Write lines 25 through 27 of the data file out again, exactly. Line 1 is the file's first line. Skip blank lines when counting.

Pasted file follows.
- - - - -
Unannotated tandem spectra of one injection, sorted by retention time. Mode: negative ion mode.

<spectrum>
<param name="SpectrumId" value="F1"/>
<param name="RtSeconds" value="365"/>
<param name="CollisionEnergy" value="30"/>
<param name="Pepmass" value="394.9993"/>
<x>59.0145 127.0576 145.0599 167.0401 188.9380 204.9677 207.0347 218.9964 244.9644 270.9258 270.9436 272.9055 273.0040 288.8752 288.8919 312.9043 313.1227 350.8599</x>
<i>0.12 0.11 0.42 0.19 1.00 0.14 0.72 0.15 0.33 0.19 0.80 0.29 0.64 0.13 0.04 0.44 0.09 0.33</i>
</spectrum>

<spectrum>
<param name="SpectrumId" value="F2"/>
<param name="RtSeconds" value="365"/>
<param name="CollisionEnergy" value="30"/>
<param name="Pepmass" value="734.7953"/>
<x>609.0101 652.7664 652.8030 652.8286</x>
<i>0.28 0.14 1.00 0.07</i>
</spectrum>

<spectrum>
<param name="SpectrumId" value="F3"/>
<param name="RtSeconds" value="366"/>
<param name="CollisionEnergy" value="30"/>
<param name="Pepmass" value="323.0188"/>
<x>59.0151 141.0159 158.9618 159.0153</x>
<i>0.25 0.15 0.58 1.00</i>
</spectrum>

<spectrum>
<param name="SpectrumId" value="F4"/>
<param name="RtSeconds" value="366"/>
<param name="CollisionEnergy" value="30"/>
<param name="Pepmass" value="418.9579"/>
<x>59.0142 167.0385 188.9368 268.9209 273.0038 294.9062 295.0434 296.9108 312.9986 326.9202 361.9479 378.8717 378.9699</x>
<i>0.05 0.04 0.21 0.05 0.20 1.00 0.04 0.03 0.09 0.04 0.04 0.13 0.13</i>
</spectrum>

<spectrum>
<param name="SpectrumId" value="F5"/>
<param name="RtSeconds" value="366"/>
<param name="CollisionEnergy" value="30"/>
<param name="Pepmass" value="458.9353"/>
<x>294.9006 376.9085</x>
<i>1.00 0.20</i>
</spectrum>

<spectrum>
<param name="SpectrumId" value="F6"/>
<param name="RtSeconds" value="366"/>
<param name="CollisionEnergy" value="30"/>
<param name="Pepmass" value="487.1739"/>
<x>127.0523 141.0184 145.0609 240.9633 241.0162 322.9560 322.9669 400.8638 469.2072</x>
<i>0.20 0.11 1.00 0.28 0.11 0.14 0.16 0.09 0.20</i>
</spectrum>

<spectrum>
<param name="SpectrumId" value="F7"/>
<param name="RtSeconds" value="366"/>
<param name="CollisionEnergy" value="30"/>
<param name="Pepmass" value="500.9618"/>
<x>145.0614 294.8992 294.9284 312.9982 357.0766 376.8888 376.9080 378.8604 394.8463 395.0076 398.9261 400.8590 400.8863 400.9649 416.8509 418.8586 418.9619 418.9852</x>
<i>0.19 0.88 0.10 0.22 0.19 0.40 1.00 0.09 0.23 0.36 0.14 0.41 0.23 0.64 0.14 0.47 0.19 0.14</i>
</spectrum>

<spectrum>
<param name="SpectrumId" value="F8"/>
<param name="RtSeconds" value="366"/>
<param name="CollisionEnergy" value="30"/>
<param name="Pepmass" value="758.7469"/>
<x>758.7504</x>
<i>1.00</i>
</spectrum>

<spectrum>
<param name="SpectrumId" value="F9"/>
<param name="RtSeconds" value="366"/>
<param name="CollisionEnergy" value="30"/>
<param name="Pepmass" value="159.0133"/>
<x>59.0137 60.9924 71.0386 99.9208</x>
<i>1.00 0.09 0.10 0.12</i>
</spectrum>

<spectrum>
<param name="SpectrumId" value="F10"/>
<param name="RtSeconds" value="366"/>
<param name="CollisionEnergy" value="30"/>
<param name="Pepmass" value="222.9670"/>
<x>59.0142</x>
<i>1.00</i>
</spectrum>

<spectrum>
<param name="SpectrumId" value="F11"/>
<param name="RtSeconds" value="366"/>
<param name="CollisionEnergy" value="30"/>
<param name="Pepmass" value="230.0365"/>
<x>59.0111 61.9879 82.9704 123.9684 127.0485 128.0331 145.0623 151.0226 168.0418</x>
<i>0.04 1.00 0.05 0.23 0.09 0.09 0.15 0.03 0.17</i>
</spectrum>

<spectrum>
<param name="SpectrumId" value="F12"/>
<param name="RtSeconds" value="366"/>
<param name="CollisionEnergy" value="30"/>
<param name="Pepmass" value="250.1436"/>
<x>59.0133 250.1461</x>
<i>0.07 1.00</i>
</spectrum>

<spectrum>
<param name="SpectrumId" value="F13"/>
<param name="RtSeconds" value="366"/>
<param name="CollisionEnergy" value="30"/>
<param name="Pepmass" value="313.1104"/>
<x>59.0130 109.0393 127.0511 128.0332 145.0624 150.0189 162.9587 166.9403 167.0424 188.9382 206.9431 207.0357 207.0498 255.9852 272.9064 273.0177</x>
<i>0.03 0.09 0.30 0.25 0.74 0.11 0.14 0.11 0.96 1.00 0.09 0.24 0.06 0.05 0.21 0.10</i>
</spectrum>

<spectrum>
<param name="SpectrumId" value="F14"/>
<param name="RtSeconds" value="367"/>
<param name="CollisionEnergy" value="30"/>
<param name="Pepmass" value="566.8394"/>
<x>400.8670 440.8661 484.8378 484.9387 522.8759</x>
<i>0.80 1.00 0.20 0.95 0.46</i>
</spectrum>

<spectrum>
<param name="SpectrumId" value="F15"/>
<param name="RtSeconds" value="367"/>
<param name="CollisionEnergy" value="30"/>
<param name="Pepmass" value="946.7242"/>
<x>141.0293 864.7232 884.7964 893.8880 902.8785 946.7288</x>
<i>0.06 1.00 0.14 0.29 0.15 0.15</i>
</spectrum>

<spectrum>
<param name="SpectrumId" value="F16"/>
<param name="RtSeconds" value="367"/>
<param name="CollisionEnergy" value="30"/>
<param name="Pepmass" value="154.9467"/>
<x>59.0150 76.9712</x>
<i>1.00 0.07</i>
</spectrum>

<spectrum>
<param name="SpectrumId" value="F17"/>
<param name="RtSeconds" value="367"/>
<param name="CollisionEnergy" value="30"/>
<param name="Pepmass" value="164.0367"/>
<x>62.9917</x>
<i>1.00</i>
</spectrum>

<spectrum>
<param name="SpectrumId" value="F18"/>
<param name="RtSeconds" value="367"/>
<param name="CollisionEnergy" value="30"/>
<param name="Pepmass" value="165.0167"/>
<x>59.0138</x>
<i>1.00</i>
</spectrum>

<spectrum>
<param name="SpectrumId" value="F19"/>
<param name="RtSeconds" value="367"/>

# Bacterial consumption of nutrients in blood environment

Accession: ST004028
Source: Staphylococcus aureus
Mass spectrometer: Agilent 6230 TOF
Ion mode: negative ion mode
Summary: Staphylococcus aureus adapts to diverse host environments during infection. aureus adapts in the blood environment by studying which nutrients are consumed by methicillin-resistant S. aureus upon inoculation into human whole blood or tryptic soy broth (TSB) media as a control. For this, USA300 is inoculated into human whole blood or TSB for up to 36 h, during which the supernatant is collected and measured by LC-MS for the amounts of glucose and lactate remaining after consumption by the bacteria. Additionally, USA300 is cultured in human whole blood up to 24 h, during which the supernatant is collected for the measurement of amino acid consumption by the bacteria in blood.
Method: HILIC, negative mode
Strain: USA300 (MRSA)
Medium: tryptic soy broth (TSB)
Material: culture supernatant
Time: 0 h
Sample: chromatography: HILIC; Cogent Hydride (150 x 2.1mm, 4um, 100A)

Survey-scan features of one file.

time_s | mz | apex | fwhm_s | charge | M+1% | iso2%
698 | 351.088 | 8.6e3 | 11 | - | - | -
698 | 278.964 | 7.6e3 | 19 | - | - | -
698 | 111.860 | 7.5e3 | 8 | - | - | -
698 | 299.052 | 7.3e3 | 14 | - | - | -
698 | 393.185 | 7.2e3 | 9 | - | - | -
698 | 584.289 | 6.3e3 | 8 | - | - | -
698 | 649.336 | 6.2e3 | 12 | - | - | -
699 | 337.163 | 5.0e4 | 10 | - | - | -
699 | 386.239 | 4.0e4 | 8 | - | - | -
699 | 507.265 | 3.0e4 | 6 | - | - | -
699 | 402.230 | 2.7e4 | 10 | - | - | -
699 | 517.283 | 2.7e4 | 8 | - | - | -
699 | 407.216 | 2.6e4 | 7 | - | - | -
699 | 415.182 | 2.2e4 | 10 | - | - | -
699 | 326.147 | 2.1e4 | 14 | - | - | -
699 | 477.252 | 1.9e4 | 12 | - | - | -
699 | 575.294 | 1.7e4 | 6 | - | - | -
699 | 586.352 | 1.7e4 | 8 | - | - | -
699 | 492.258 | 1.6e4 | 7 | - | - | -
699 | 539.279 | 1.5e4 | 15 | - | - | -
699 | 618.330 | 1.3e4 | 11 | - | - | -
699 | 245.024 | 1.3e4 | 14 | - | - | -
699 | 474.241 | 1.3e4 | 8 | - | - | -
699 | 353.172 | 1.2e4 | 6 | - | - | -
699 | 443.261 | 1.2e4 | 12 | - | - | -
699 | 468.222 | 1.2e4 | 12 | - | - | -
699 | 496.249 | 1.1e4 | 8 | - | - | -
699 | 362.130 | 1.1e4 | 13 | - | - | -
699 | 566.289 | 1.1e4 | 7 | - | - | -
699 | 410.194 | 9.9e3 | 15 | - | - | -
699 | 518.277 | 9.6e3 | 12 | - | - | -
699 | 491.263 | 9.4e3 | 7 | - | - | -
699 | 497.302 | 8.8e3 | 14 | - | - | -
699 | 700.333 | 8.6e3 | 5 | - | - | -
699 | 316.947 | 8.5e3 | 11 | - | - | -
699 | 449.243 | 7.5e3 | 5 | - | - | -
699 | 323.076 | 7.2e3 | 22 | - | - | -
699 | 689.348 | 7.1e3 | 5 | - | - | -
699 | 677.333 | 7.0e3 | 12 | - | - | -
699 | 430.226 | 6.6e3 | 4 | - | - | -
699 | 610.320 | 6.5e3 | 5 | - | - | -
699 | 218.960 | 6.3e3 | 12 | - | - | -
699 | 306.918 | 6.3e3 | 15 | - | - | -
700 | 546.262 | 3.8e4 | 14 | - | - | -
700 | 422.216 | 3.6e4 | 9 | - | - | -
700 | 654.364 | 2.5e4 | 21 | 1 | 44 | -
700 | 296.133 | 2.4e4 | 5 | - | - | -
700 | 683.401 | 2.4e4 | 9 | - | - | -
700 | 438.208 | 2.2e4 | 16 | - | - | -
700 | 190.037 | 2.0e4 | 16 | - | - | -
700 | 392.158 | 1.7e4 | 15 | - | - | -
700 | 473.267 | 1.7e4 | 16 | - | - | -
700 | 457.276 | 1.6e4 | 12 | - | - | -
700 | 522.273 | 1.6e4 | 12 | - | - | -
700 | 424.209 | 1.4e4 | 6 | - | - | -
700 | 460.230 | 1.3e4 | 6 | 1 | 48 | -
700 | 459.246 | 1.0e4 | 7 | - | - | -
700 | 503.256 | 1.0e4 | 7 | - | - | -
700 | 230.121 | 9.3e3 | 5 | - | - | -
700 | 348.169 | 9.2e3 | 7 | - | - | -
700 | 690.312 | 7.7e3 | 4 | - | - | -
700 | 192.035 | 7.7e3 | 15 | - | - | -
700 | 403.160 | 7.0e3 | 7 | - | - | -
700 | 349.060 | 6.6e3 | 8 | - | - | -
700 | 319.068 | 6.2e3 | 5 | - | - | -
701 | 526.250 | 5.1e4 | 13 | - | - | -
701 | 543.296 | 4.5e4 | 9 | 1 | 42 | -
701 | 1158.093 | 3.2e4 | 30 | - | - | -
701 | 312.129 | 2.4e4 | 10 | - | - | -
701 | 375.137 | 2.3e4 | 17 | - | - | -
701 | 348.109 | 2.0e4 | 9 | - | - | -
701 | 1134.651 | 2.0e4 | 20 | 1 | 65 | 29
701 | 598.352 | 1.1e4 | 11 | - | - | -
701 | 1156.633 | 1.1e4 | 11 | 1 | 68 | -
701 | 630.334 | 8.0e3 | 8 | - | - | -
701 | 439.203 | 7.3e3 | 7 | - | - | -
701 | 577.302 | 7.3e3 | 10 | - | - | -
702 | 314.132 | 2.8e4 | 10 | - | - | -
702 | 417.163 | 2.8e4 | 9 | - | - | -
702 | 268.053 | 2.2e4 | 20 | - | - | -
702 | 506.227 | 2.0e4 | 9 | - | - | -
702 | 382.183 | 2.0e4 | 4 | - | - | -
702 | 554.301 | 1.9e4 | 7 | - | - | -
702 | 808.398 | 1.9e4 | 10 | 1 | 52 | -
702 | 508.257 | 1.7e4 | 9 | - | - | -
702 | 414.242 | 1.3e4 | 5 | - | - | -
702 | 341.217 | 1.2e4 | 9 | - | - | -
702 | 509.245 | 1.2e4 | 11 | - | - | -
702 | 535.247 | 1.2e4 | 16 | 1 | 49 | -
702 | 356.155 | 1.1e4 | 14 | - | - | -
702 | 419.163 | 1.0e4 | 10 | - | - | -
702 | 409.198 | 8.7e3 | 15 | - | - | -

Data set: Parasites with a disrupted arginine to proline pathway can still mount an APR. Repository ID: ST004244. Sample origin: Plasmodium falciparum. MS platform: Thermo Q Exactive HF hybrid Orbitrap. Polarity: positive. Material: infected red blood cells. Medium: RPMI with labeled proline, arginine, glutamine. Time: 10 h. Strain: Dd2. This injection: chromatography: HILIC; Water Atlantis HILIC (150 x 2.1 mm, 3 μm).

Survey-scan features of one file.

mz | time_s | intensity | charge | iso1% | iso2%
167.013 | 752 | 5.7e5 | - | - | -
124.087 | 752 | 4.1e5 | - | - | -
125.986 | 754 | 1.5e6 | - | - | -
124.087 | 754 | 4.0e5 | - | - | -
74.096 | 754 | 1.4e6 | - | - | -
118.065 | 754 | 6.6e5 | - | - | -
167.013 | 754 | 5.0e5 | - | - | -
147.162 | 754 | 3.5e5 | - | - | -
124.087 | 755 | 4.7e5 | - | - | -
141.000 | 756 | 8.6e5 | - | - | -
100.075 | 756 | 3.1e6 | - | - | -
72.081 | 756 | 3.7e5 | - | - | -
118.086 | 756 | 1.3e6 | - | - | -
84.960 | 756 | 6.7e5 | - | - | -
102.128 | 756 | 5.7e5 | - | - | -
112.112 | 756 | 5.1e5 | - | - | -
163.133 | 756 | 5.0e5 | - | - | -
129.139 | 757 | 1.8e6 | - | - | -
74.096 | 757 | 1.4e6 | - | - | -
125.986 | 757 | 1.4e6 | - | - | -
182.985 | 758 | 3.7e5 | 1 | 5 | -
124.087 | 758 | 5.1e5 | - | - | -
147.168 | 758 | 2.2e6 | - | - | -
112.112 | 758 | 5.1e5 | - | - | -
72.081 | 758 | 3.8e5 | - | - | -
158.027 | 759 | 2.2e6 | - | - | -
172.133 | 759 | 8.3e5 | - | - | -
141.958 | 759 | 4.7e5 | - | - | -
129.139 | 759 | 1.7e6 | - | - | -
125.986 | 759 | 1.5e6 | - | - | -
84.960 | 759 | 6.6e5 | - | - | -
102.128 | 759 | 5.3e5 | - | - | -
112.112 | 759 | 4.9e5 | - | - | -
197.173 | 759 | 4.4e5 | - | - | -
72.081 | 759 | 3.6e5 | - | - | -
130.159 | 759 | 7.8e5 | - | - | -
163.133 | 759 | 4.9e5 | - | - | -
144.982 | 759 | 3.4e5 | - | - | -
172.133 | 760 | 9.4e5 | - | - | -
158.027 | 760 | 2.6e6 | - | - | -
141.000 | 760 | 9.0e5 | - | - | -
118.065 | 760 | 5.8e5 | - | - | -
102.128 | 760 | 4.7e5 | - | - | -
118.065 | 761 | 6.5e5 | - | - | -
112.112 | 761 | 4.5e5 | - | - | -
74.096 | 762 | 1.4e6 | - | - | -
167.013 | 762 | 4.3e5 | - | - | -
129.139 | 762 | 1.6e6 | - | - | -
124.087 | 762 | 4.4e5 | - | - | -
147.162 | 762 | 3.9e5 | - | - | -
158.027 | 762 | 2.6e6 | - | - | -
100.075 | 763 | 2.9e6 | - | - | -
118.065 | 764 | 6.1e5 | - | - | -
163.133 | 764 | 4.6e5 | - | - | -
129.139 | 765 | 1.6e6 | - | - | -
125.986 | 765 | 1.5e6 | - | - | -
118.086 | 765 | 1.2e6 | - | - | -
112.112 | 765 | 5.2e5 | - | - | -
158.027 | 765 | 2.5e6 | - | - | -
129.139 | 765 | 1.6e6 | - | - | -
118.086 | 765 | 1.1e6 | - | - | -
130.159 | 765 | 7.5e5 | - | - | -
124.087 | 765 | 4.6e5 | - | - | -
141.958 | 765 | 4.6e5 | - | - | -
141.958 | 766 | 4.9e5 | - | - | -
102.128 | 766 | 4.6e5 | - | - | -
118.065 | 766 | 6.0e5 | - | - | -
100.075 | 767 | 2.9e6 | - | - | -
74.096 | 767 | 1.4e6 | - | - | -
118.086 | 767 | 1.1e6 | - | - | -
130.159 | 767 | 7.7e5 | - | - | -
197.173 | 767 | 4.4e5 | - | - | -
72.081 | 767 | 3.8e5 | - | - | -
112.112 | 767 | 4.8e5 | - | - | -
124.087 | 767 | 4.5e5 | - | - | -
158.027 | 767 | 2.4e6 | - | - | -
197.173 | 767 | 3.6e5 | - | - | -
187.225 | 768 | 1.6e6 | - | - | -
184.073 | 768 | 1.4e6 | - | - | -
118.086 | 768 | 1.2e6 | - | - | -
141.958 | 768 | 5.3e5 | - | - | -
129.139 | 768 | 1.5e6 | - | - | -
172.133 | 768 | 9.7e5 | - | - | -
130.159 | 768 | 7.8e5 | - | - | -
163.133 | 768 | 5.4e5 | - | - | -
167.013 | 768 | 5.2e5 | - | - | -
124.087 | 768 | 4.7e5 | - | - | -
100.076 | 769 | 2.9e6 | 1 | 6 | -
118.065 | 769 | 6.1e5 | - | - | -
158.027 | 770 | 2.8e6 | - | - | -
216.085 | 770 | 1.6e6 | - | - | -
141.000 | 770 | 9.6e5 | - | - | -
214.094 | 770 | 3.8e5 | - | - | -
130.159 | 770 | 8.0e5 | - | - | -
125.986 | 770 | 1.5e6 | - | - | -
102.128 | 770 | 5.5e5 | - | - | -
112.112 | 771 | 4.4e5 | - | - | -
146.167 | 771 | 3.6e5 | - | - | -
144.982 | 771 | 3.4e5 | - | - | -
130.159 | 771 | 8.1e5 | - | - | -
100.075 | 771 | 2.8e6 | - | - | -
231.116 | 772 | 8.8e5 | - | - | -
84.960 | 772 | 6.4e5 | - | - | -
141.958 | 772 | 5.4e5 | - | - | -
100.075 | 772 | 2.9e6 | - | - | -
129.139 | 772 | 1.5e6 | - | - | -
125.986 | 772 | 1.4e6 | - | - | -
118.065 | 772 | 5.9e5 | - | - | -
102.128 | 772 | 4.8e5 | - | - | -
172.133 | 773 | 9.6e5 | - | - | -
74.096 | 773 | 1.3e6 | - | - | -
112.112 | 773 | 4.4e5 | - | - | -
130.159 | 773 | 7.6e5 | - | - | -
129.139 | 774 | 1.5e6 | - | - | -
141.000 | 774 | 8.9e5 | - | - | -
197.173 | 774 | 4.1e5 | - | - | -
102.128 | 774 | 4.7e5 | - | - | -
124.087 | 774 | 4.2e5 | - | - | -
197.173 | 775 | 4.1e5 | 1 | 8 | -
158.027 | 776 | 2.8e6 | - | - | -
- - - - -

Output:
</spectrum>

<spectrum>
<param name="SpectrumId" value="F4"/>